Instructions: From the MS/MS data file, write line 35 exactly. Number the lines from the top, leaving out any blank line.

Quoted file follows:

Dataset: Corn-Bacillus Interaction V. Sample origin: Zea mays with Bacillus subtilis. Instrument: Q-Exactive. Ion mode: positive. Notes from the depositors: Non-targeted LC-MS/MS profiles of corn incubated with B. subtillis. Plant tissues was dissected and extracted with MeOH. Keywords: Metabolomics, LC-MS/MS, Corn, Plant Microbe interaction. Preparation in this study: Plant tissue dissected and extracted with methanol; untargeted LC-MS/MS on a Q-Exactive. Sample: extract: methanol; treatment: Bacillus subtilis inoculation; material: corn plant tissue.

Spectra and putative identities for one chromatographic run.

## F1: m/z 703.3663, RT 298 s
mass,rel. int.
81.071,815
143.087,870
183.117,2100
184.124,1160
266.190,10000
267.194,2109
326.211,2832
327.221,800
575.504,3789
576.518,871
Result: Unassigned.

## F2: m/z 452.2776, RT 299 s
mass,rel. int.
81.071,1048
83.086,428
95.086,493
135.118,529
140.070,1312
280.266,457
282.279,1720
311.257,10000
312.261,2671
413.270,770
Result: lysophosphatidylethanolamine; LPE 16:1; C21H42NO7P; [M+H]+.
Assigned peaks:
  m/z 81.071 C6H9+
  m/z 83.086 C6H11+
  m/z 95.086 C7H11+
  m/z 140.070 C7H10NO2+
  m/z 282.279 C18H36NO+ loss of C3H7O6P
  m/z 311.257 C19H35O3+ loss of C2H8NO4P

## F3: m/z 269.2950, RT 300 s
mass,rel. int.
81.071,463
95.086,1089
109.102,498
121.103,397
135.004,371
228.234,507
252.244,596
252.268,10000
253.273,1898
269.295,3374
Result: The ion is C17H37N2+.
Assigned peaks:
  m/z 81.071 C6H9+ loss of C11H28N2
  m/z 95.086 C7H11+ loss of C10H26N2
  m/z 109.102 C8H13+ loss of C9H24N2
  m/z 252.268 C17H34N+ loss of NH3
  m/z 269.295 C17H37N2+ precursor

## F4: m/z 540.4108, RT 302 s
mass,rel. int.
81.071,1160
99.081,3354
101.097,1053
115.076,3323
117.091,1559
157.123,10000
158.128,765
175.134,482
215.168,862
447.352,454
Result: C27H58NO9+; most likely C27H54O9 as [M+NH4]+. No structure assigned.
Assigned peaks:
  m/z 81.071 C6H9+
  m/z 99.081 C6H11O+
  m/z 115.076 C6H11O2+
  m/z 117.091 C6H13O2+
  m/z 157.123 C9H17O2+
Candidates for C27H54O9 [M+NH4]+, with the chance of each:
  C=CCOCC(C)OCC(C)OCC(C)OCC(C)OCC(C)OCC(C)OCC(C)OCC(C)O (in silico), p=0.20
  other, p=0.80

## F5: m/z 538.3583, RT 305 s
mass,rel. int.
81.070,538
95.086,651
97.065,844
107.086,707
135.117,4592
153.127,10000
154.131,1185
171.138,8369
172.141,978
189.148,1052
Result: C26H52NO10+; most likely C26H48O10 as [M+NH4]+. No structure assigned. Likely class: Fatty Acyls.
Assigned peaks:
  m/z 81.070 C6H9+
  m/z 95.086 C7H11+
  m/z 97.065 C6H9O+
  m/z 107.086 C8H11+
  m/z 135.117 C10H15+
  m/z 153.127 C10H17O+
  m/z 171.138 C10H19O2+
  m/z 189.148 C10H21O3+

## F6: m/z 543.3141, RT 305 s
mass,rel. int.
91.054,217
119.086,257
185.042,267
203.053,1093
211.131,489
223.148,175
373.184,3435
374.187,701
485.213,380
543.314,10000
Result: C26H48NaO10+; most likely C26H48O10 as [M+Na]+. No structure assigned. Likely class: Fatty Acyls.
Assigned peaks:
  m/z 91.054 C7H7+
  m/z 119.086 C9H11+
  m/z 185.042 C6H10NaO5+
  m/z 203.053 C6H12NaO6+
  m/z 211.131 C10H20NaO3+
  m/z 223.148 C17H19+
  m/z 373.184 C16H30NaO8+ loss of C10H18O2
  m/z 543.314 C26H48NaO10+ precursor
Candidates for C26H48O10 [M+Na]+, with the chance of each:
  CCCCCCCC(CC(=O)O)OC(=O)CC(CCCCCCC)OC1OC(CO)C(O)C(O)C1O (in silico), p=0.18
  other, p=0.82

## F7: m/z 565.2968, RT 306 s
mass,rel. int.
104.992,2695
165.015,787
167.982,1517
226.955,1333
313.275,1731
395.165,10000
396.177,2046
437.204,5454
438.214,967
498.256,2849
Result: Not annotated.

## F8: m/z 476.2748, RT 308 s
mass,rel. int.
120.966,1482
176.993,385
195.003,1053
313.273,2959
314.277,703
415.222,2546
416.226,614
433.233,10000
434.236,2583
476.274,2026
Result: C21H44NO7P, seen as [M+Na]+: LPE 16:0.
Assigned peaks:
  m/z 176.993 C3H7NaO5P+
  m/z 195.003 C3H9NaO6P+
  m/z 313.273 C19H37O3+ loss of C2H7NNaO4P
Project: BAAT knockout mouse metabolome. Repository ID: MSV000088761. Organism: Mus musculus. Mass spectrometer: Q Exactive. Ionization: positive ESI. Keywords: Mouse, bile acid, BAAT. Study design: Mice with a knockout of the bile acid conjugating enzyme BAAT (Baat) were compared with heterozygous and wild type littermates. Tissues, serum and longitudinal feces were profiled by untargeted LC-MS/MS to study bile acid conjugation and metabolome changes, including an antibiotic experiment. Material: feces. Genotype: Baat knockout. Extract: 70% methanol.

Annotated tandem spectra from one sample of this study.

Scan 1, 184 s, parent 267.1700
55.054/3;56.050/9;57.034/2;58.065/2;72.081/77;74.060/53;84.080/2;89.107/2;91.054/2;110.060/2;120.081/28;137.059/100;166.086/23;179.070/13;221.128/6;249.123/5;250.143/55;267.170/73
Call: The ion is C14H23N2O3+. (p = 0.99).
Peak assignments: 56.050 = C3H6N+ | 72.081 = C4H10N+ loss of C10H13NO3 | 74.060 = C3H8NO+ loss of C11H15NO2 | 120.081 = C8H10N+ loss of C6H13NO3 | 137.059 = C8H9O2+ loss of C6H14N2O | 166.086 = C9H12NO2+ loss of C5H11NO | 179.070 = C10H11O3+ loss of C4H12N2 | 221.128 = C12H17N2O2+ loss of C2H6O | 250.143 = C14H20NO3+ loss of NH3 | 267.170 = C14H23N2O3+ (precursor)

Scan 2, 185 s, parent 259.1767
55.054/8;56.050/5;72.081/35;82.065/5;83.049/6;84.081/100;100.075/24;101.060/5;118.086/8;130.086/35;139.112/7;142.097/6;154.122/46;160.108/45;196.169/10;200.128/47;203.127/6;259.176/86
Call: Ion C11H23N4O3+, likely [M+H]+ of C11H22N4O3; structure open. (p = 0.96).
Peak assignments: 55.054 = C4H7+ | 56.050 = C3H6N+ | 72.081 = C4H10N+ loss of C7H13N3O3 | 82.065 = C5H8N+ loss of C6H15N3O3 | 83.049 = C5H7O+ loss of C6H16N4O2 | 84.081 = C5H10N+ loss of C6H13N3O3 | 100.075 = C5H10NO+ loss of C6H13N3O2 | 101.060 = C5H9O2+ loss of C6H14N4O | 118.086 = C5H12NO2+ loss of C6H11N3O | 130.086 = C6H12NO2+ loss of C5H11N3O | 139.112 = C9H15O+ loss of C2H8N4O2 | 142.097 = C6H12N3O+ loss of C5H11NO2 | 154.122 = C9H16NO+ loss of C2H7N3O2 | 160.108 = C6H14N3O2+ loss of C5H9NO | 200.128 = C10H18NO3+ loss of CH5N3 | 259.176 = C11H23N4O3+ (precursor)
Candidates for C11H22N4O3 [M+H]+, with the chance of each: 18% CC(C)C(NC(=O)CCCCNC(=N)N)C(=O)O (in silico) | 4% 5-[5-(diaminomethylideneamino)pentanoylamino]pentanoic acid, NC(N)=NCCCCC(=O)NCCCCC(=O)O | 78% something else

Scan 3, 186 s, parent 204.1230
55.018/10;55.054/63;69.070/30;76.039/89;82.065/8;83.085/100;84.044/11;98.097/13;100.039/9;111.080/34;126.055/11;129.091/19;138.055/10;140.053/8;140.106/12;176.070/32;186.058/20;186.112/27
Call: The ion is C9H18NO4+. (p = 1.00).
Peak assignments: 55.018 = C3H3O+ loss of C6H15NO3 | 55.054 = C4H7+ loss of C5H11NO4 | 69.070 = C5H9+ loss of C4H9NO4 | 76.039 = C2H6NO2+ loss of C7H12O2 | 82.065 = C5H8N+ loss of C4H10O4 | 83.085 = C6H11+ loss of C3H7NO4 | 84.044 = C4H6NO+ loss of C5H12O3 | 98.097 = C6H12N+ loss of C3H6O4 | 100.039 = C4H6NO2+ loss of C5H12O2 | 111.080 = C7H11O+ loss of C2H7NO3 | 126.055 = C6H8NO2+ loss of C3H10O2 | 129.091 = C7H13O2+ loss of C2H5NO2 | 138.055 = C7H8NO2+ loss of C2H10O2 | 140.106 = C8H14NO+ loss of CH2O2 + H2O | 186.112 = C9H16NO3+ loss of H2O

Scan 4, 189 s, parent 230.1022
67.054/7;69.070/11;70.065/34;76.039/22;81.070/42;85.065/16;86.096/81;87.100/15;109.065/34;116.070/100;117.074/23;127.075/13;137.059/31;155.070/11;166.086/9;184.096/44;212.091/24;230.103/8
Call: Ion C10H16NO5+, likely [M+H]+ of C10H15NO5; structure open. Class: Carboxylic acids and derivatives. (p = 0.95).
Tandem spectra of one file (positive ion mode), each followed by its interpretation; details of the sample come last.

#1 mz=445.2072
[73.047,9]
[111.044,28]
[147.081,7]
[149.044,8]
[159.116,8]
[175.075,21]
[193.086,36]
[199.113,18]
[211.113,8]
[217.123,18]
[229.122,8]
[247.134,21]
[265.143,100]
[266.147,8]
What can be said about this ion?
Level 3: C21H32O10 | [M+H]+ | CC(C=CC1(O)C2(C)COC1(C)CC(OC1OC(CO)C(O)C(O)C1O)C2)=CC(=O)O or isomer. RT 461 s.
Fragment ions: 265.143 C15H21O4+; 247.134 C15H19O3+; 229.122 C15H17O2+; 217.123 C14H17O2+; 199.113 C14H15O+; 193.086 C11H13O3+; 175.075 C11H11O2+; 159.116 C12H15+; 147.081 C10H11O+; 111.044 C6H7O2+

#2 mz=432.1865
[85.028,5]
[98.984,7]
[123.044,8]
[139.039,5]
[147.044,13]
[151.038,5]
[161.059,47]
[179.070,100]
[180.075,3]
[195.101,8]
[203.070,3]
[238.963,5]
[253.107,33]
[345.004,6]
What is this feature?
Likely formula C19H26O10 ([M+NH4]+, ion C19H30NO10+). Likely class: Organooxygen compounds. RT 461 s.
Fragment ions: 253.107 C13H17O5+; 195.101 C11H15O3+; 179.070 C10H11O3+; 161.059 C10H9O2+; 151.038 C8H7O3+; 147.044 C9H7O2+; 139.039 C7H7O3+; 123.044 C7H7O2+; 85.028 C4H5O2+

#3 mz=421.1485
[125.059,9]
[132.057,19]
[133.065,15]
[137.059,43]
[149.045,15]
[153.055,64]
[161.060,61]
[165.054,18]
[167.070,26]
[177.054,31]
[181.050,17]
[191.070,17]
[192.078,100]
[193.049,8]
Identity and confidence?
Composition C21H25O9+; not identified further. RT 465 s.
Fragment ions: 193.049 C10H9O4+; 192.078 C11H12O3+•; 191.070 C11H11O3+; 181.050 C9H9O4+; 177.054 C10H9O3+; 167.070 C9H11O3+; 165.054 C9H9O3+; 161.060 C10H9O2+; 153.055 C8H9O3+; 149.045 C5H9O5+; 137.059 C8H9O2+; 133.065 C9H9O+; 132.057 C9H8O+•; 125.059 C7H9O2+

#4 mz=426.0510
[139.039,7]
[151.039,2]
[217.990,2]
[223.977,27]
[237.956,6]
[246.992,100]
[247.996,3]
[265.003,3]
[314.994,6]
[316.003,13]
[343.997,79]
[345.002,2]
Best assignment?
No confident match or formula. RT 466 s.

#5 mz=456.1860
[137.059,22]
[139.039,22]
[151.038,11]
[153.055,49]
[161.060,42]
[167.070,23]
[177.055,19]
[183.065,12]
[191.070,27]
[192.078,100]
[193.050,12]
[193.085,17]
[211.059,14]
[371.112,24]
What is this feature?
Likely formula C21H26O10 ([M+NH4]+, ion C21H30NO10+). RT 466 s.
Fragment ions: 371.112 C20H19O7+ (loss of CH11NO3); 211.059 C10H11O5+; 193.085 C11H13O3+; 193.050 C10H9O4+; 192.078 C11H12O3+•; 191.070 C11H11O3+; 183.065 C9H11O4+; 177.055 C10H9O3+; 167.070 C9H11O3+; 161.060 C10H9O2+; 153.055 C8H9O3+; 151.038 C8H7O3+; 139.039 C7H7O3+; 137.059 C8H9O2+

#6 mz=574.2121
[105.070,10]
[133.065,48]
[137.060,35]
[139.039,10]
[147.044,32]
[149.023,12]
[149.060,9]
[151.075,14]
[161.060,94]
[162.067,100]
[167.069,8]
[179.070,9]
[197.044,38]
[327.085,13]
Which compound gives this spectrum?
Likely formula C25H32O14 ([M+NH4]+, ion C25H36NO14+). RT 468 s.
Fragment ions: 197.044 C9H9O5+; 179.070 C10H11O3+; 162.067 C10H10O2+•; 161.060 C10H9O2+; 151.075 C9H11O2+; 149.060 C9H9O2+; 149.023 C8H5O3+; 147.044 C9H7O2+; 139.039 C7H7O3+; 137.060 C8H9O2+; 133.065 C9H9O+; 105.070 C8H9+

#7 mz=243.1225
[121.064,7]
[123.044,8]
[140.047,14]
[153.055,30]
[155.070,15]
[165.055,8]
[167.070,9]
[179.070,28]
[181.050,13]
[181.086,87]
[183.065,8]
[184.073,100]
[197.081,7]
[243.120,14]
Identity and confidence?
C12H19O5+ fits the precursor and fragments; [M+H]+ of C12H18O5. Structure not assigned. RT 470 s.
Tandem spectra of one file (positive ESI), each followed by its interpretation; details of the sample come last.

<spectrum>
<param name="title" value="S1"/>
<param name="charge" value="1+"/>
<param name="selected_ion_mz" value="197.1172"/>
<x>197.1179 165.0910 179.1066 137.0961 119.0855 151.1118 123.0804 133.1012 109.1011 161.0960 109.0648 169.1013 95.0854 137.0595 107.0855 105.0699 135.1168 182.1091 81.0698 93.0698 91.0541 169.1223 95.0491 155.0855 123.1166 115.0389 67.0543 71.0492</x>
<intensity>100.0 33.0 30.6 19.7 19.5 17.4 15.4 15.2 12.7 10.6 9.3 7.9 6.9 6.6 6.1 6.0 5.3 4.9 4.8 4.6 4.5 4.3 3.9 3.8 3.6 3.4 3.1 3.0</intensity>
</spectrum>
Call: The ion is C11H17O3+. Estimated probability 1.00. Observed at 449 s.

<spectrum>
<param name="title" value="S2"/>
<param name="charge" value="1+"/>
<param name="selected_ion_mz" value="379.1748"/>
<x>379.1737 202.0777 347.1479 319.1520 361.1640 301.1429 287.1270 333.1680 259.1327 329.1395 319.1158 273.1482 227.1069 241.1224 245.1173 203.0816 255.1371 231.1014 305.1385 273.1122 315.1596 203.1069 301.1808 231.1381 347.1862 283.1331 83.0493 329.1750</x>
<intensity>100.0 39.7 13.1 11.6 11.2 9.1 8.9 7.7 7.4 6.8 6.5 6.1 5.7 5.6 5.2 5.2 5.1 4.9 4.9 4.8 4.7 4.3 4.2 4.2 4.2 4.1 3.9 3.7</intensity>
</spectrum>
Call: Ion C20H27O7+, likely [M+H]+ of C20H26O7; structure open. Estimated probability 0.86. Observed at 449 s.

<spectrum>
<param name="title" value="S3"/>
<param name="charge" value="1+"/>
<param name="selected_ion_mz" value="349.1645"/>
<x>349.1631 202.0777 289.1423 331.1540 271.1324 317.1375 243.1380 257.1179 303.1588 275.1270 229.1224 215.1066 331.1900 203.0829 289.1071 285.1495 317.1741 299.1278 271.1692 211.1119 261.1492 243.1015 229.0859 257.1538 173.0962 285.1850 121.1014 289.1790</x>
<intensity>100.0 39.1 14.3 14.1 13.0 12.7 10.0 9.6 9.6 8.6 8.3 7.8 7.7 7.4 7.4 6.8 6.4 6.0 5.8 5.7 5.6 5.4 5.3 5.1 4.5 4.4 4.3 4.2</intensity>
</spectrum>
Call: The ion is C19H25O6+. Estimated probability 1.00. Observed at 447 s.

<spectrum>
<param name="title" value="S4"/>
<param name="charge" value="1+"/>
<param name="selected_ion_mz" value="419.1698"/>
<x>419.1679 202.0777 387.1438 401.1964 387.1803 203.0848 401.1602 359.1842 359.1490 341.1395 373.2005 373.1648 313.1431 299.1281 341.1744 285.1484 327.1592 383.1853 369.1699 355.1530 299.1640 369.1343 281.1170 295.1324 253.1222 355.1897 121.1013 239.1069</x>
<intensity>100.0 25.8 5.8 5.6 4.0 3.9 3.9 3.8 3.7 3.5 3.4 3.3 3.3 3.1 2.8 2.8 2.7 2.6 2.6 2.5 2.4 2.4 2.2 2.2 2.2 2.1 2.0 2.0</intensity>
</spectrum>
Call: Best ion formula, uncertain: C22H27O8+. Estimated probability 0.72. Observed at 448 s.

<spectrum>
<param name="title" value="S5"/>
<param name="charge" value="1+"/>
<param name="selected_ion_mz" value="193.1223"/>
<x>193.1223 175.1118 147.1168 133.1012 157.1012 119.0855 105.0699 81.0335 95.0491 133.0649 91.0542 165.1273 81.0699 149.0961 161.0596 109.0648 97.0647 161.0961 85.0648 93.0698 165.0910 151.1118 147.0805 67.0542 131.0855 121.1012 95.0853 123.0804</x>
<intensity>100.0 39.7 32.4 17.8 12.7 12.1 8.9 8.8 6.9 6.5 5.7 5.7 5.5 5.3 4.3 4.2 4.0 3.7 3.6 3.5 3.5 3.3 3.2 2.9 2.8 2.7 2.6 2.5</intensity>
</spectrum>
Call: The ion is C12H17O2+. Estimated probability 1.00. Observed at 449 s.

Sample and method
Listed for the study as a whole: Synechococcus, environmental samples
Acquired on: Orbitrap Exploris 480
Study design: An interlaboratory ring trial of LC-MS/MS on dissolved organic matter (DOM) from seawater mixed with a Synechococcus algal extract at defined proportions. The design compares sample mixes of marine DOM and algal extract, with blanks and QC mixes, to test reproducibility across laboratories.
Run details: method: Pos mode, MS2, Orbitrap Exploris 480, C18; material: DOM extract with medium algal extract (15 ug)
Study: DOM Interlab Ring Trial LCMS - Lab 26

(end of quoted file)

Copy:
  m/z 311.257 C19H35O3+ loss of C2H8NO4P